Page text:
While Galchenyuk has emerged as a key member of the team, he isn’t so valuable as say Price or a Pacioretty, Plekanec or Subban. As such, losing Galchenyuk, while unfortunate, is something the Habs should be able to manage at least in the short term. It all depends on how they go about it, though.
For example, all logic and everything that is good and just in the world points to absolutely anything but the Habs giving more ice time to Bourque. But you know they will, though.
As sure as the sky is blue and Therrien thinks “Corsi” is the French past participle of pulling a Shayne Corson (leaving Montreal to play for Toronto; i.e., "Mike Komisarek a corsi il y a quelques années après avoir devenu moche suite a un combat contre Milan Lucic"), they will.
God help us…and Mike Komisarek once you’re at it. He’s terrible.
Both Bourque and Galchenyuk play left-wing, meaning Bourque is the most likely to get the lion’s share of his ice time on Lars Eller’s line while Daniel Briere will move up to quasi-permanent residence on the second line (if not the other way around). As the two have three less points than Galchenyuk combined, that idea is probably not the best.
Assuming the first line of Max Pacioretty, David Desharnais and Daniel Briere is bulletproof, which it should be at this point barring a sudden decline in production, Therrien’s best option is also the most logical.
Michael Bournival, who earlier in the season found success on the second line with Tomas Plekanec and Brian Gionta, should be moved back up there, at least on an interim basis to see if he can recapture his scoring touch. While he hasn’t scored a point since November, he’s arguably more deserving of the increased ice time than Briere and has got greater speed.
Briere meanwhile should be relegated to that third line with Eller and Brandon Prust, two linemates that can make room for him to do his thing, which hopefully isn’t “suck,” as has become the overwhelming norm this and last season. He can continue to get his power-play time and hopefully contribute more than he has.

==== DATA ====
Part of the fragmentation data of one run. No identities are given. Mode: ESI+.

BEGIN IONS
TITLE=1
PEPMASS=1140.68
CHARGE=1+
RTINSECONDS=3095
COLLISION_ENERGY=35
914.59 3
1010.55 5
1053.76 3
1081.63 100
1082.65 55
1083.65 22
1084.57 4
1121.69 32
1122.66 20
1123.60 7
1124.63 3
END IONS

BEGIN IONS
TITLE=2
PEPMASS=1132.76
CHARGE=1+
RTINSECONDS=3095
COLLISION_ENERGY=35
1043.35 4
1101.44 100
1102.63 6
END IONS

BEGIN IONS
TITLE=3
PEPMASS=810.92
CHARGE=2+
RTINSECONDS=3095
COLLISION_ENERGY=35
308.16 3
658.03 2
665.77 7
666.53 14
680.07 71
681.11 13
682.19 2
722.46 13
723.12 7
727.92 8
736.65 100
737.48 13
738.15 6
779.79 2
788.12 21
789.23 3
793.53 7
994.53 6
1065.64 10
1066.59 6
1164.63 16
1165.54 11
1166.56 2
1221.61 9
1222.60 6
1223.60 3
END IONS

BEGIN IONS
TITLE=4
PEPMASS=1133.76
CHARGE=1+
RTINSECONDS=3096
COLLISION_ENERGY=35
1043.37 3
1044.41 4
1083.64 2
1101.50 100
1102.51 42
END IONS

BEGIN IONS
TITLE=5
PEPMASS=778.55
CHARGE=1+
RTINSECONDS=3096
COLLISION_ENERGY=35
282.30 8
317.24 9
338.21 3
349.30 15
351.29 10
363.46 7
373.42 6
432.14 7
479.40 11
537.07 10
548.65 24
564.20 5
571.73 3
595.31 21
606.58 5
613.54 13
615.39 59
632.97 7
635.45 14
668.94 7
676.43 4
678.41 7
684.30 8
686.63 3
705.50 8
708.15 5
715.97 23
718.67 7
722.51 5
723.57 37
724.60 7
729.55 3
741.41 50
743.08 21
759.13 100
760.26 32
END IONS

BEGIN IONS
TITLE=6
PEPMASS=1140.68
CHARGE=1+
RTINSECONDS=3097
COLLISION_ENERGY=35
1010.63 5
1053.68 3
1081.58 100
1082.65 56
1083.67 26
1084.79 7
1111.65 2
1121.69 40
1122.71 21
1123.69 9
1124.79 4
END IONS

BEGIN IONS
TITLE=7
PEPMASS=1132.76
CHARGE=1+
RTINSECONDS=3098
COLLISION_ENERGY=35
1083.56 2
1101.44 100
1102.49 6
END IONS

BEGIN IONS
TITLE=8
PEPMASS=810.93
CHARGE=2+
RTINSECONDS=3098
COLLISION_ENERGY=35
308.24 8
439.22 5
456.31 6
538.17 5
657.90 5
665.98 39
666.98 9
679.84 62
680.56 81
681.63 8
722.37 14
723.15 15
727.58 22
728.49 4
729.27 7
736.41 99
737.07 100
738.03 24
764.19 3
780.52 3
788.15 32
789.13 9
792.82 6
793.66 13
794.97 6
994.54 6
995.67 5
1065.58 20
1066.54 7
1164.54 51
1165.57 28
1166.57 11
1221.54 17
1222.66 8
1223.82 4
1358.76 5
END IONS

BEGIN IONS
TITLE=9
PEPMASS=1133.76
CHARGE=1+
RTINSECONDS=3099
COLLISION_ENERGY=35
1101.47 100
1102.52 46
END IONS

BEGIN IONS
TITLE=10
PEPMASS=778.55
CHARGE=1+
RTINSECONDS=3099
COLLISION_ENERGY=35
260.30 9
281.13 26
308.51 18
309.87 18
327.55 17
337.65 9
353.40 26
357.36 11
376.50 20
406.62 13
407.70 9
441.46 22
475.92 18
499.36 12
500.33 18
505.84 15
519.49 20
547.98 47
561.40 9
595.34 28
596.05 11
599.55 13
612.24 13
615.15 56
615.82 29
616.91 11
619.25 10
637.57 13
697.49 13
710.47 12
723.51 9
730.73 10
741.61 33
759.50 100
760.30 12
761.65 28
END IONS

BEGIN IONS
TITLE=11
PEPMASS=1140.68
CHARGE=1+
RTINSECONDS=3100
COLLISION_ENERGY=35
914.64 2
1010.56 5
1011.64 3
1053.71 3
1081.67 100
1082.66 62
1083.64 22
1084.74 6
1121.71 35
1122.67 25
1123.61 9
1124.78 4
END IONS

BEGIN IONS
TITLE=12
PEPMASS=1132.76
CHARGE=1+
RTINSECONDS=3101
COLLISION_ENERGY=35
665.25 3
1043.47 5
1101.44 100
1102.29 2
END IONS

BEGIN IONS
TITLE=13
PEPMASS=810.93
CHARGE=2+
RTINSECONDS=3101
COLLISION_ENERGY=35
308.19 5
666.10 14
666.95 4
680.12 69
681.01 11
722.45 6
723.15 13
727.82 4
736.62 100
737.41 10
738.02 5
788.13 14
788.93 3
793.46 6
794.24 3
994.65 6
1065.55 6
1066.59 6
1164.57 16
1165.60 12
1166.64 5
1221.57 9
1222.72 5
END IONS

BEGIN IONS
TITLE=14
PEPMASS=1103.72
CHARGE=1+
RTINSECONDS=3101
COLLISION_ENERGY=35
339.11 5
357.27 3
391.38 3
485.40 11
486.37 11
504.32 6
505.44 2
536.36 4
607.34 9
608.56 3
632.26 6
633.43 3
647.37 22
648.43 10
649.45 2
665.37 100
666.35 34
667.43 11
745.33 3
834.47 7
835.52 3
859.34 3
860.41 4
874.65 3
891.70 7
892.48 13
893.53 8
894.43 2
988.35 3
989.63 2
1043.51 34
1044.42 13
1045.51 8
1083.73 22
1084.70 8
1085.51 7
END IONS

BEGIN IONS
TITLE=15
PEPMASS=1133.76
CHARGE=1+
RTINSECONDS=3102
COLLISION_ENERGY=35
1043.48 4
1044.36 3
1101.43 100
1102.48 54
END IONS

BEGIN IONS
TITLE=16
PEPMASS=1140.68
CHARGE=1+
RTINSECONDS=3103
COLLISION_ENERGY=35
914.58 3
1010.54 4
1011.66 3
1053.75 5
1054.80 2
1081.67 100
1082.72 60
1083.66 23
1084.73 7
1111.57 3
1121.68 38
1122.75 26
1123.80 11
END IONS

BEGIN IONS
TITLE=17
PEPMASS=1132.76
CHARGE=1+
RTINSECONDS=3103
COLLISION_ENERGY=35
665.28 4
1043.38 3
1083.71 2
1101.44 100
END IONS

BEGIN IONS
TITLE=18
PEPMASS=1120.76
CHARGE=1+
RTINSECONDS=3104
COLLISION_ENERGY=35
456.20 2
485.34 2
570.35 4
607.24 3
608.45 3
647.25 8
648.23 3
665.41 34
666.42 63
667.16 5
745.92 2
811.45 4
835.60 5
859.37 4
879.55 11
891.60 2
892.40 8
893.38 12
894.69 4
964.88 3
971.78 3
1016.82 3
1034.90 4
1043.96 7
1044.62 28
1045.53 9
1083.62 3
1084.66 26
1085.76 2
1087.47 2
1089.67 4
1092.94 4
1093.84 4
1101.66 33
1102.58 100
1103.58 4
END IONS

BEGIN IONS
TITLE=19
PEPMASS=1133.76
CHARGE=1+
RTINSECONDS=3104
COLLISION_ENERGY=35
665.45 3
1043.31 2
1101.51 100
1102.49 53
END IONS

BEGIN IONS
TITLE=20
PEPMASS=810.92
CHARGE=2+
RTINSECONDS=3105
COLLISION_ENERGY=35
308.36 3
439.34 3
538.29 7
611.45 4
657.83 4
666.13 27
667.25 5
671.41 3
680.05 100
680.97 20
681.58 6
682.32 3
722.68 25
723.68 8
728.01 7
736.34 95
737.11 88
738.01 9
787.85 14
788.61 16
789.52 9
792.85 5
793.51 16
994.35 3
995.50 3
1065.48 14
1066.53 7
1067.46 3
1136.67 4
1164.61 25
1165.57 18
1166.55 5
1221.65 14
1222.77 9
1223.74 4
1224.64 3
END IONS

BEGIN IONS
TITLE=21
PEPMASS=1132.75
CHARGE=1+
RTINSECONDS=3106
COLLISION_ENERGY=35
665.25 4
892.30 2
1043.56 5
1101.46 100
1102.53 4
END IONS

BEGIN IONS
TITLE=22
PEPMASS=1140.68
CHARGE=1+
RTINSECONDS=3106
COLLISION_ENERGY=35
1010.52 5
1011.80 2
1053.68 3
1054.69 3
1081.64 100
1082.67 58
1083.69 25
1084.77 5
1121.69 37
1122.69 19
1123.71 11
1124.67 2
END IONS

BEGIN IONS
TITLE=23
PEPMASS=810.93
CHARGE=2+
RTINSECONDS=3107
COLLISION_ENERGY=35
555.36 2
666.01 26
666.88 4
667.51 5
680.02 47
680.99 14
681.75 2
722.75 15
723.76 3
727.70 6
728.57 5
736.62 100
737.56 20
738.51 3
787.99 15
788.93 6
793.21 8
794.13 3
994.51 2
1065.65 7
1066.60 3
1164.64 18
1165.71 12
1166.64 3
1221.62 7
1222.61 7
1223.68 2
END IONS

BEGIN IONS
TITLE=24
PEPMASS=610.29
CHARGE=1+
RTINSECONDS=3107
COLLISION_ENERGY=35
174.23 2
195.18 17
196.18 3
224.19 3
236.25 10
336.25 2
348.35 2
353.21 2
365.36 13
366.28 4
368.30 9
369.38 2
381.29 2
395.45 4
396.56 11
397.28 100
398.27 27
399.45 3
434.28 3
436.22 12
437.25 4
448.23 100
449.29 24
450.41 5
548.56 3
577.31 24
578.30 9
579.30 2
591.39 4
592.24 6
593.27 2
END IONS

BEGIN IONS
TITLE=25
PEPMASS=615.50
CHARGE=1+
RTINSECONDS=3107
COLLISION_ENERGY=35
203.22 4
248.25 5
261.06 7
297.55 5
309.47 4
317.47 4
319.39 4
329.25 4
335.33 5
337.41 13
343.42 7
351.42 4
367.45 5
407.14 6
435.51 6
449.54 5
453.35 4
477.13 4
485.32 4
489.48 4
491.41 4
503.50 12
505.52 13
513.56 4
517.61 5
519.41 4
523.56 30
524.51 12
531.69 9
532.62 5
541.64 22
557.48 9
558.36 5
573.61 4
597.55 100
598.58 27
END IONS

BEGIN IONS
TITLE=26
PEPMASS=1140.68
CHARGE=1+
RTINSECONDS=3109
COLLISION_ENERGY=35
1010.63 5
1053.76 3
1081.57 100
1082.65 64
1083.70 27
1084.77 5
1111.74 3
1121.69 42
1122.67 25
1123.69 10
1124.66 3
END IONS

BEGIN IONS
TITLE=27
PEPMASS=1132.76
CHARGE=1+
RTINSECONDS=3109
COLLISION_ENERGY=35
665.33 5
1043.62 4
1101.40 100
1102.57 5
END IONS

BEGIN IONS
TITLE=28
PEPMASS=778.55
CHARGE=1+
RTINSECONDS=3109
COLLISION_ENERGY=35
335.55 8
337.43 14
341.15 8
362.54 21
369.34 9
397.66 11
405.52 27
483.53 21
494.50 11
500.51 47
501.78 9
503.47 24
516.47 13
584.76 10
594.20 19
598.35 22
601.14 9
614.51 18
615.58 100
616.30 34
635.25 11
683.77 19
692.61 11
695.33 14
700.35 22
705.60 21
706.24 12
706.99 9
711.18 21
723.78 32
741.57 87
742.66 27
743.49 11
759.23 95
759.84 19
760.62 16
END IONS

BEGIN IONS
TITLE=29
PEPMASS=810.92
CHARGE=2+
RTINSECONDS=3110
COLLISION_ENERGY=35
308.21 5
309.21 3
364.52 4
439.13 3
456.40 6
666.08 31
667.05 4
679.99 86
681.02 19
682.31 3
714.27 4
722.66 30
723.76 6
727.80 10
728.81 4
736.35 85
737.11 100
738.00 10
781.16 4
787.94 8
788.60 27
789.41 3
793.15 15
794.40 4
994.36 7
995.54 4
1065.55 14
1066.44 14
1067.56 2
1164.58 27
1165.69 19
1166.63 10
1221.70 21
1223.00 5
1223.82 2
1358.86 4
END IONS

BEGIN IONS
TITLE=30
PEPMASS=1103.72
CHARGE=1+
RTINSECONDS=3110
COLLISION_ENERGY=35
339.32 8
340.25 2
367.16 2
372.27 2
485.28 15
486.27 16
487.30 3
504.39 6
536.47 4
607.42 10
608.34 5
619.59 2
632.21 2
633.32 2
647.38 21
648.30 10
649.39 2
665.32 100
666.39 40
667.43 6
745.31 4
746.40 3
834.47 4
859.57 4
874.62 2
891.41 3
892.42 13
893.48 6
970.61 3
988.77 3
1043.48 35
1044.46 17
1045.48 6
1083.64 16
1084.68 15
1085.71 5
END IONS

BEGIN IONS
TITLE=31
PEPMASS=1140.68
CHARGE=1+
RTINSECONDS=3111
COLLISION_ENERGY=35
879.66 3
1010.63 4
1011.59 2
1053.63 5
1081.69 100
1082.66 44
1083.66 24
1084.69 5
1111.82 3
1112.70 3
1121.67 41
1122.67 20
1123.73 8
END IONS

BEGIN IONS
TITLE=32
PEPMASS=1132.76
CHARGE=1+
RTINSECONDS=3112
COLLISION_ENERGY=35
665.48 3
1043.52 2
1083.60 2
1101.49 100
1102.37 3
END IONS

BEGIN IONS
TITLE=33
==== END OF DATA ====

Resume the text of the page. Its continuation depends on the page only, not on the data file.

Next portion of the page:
That leaves Bourque to ply his trade—whatever it is that he does—on the fourth line with Travis Moen and a center to be called up (Louis Leblanc for example) with Ryan White out at the moment. This is the most logical—and best—solution as it leaves the Habs with three lines that can score in theory and a fourth that at least won’t implode, taking the team, Bell Centre and everyone in it down in the process. One can hope anyway.
Of course, this is all dependent on the Habs staying healthy until Galchenyuk can come back. If they sustain another injury or two—and I think it’s safe to safe we all nominate Bourque—all bets are off. However this plays out, though, the smart money is on Therrien not knowing what he’s got until it’s gone and him gladly giving Galchenyuk—maybe even Subban—the ice time he actually deserves upon his return.
The Habs should be able to hold on until then, but it won’t be pretty. Thankfully, over the past few weeks, Habs fans have at least gotten used to ugly.